The de Young Museum is put in the crossfire of a landlord tenant battle. The costs for the museum are to be paid for with bonds from the city.. landlords threaten to fight the Museum and other bonds unless costs can be shifted onto tenants.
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Museum Bond Held Hostage
Landlords threaten to fight de Young measure unless City shifts costs to tenants
In a move that would stave off a big-bucks campaign by San Francisco landlords against the M.H. de Young Memorial Museum bond measure, Mayor Brown is pushing their legislative plan to pass costs of previously approved bonds to tenants.
Now, in most cases, property owners pay off The City’s general obligation bonds via property taxes, although they have been trying for years to get tenants to shoulder the financial burden.
The move by the mayor comes as the pro-landlord group Coalition for Better Housing — a client of Brown political consultant Jack Davis — threatens to oppose the $90 million de Young bond measure on the June ballot unless the bond pass-through proposal gets the green light from City Hall.
The legislation would affect only bonds passed by San Francisco voters in 1996 and 1997 — not future bonds.
Brown first promised landlord groups that he would press for the change two years ago as part of a back-room deal struck to win their support for a $100 million affordable housing bond on the November 1996 ballot.
Now the landlords are playing hardball.
“We will oppose all bonds, starting with the de Young, if the agreement we made in 1996 is not kept,” said Brook Turner, executive director of the Coalition for Better Housing.
The mayor said Friday that The City should honor its promise to landlords in return for their support of the much-needed affordable housing bond that voters approved. He said the de Young issue is not a factor in his decision.
But others at City Hall call the museum bond a huge factor in the rush to give property owners what they want.
Brown wants the Board of Supervisors to pass legislation that would grant the pass-throughs for bonds passed during the past two years. Four bonds fall into that time period: the affordable housing bond, a $49 million zoo bond, and two water bonds worth a combined $304 million.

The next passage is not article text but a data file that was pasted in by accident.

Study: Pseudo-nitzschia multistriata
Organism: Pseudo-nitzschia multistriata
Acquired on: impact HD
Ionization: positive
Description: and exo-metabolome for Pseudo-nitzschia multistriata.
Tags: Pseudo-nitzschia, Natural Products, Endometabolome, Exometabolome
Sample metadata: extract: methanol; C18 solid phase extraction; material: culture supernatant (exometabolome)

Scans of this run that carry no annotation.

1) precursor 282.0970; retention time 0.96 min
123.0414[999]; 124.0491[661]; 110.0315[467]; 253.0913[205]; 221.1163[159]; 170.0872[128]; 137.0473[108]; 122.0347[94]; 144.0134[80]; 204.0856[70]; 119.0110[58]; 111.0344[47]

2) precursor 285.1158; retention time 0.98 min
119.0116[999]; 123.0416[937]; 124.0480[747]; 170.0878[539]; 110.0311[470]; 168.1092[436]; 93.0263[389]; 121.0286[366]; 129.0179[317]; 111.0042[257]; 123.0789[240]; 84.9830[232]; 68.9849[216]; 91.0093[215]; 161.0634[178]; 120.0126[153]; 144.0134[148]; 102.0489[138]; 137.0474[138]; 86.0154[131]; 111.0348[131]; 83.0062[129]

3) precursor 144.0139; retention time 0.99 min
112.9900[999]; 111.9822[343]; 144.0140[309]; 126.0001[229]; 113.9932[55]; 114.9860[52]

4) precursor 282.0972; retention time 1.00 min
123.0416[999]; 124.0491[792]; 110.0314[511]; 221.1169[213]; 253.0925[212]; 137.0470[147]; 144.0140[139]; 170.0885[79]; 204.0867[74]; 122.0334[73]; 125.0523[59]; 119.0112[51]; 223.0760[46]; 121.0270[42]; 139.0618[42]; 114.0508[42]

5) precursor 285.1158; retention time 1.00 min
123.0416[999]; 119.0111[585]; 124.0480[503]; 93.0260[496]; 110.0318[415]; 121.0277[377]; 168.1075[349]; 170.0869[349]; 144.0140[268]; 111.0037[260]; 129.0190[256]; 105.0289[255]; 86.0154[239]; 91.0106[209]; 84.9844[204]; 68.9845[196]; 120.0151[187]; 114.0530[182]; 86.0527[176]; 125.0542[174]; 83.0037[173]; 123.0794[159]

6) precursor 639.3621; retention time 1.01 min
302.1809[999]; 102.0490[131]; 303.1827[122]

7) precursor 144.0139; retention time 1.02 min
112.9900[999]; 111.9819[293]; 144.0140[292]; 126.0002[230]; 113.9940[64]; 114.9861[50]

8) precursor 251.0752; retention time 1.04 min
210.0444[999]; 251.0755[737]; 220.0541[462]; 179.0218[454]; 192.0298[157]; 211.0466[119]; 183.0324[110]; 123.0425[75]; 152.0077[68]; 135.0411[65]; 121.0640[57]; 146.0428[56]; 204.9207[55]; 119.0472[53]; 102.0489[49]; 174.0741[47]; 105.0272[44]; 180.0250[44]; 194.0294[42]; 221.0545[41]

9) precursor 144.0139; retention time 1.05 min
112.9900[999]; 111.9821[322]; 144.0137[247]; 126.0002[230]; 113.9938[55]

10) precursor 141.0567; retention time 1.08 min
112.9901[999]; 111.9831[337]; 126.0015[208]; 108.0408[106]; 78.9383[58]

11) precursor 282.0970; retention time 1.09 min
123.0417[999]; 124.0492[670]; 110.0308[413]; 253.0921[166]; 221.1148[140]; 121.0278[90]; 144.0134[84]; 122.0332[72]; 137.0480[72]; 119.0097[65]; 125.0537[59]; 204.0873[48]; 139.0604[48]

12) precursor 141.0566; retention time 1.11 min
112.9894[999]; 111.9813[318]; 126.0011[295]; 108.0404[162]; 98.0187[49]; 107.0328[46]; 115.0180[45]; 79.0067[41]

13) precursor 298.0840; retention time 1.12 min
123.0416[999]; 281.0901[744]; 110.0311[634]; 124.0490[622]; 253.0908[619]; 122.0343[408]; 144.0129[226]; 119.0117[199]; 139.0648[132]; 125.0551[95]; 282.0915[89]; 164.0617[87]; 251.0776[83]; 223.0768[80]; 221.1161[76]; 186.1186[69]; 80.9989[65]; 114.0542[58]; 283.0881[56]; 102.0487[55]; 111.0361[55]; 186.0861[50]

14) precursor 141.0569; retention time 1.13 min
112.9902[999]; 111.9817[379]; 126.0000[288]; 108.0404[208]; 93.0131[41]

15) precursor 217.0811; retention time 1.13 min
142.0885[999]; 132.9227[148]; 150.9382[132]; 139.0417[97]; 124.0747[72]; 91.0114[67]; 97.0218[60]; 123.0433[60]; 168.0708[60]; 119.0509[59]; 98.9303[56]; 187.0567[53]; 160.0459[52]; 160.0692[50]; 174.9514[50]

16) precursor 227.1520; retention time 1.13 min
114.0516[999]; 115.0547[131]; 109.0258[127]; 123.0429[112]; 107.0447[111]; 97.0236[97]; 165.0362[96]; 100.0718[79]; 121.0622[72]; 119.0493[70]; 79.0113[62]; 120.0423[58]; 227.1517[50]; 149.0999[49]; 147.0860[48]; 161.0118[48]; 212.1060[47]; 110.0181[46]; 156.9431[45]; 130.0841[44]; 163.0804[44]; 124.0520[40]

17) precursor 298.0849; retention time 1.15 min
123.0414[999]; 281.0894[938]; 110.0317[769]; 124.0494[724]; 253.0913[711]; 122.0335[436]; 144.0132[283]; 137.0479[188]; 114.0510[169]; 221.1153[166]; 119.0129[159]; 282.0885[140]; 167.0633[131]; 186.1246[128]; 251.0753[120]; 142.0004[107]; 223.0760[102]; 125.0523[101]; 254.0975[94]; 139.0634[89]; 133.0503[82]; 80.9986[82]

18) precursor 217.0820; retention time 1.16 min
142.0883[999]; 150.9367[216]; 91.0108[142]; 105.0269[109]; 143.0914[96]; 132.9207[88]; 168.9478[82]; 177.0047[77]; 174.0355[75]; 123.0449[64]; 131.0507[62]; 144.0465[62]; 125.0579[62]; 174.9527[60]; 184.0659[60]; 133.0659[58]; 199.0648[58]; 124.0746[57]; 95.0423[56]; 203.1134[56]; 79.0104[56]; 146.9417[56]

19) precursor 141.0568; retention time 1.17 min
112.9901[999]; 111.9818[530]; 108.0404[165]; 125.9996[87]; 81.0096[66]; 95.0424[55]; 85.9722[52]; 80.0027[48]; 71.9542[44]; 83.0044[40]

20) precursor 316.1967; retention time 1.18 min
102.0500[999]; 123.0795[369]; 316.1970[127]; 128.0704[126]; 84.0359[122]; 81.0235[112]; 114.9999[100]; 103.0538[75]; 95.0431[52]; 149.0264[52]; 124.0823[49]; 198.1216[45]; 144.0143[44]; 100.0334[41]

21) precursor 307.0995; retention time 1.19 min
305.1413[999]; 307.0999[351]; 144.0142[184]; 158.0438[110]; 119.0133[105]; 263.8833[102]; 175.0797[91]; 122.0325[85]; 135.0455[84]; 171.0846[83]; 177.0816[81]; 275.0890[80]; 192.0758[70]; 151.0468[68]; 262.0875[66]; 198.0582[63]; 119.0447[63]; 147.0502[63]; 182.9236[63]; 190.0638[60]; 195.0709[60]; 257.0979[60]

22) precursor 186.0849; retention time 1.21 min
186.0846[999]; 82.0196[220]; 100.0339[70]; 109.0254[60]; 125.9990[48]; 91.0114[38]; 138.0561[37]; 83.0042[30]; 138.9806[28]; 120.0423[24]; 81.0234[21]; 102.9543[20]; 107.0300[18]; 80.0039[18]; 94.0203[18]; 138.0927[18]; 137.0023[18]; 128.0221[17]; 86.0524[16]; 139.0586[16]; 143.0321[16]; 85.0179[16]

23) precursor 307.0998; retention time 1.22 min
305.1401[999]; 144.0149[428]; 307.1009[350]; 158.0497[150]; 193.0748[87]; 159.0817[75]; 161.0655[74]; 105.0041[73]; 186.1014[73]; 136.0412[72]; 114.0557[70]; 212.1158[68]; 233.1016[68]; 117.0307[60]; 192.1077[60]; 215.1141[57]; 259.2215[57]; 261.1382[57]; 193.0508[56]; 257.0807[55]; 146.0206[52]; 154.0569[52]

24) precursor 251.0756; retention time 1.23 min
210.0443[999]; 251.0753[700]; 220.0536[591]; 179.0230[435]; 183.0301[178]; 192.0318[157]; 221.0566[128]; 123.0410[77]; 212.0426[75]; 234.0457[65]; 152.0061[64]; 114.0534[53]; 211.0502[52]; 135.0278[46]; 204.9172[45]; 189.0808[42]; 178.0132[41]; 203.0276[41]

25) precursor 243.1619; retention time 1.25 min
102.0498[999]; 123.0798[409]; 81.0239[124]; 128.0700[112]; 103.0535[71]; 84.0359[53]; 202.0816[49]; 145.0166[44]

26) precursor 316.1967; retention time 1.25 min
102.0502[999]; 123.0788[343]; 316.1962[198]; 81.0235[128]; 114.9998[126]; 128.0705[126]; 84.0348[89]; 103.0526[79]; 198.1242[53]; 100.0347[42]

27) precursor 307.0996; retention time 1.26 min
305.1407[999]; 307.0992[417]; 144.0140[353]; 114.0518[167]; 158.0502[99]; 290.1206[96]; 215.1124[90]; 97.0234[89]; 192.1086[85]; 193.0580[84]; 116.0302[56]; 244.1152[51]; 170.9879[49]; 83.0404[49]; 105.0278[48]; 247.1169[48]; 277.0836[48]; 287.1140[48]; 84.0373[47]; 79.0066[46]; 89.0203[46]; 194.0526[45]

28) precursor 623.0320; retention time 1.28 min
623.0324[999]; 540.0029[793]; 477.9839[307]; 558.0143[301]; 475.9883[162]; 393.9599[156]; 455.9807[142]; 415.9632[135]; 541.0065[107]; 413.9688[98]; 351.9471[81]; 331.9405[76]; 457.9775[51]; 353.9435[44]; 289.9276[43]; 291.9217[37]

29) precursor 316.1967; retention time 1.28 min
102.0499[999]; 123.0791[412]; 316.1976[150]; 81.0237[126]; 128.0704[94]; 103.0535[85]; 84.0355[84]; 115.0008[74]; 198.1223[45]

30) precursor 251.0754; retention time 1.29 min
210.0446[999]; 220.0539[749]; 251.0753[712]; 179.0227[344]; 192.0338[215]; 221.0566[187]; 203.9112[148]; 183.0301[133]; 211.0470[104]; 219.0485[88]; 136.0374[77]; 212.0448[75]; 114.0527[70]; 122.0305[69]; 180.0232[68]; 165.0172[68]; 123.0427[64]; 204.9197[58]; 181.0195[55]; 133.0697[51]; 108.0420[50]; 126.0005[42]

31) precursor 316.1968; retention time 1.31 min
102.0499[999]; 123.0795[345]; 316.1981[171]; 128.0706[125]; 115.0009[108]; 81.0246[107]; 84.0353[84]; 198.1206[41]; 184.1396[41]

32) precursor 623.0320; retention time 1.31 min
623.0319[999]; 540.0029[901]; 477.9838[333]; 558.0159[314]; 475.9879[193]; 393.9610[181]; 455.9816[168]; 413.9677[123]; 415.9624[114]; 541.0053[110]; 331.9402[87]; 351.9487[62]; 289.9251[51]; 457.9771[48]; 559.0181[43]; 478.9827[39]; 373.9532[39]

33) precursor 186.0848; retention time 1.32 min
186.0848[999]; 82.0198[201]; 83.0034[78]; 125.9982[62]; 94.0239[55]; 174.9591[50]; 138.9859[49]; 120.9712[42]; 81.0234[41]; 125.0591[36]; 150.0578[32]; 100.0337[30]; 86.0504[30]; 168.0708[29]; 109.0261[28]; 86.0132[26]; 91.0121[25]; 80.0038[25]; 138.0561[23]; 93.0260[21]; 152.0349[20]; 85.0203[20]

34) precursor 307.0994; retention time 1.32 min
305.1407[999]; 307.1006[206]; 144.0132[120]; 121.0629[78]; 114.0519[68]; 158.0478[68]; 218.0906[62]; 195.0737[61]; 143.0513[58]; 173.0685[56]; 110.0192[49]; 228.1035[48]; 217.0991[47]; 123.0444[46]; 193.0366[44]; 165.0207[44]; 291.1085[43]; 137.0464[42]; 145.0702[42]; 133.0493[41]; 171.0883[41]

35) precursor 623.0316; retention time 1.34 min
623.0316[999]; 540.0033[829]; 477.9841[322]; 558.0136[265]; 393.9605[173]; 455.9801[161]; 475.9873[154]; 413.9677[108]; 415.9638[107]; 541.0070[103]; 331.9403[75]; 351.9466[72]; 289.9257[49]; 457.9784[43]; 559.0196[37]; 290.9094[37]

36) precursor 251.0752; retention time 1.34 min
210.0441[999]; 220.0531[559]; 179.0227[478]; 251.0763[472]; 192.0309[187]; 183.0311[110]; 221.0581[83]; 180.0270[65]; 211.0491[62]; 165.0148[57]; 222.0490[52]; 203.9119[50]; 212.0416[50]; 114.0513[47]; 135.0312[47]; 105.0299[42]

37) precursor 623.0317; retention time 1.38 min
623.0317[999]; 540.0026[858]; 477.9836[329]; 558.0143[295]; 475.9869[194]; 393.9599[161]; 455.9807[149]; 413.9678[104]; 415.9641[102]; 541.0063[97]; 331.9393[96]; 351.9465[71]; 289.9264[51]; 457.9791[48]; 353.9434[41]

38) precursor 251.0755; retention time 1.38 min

The legislation may be introduced at Monday’s board meeting.
Since 1995, the money property owners spent in San Francisco to pay off bonds has run from $4 a year to $76 a year on a building worth $400,000, according to the city controller. Under the plan pushed by landlords, renters would fund 100 percent of the cost.
As of Friday, Brown was still stumping for the six votes he’d need to win passage of his legislation. Some supervisors, particularly those facing election in November, may be reluctant to back a plan that could generate the wrath of the vote-rich renters constituency.
Supervisor Michael Yaki, a cosponsor of Brown’s proposed legislation and a co-chair of the de Young bond campaign, said, “As the only bond on the ballot, we’re kind of in the cross-fire.” By passing the legislation, he added, “We’ll remove ourselves as the target du jour.”
The de Young bond is no shoo-in. Victory requires at least two-thirds majority approval. Despite widespread support from elected officials and civic groups, backers fear that any well-funded — campaign against the proposal would put the project at great risk. Two years ago, a bond to rebuild the quake-damaged museum was narrowly defeated.
Tenant activists are far from enthusiastic about the mayor’s plan to have tenants pick up bond costs, even though some of them signed off on the original deal. In return, they hoped to get other concessions from City Hall, but those have not materialized to the extent they wanted.
Ted Gullicksen of the San Francisco Tenants Union said renters perhaps could be persuaded to help pay off the affordable housing bond, but the others? “I don’t think the tenants would go for that,” he said.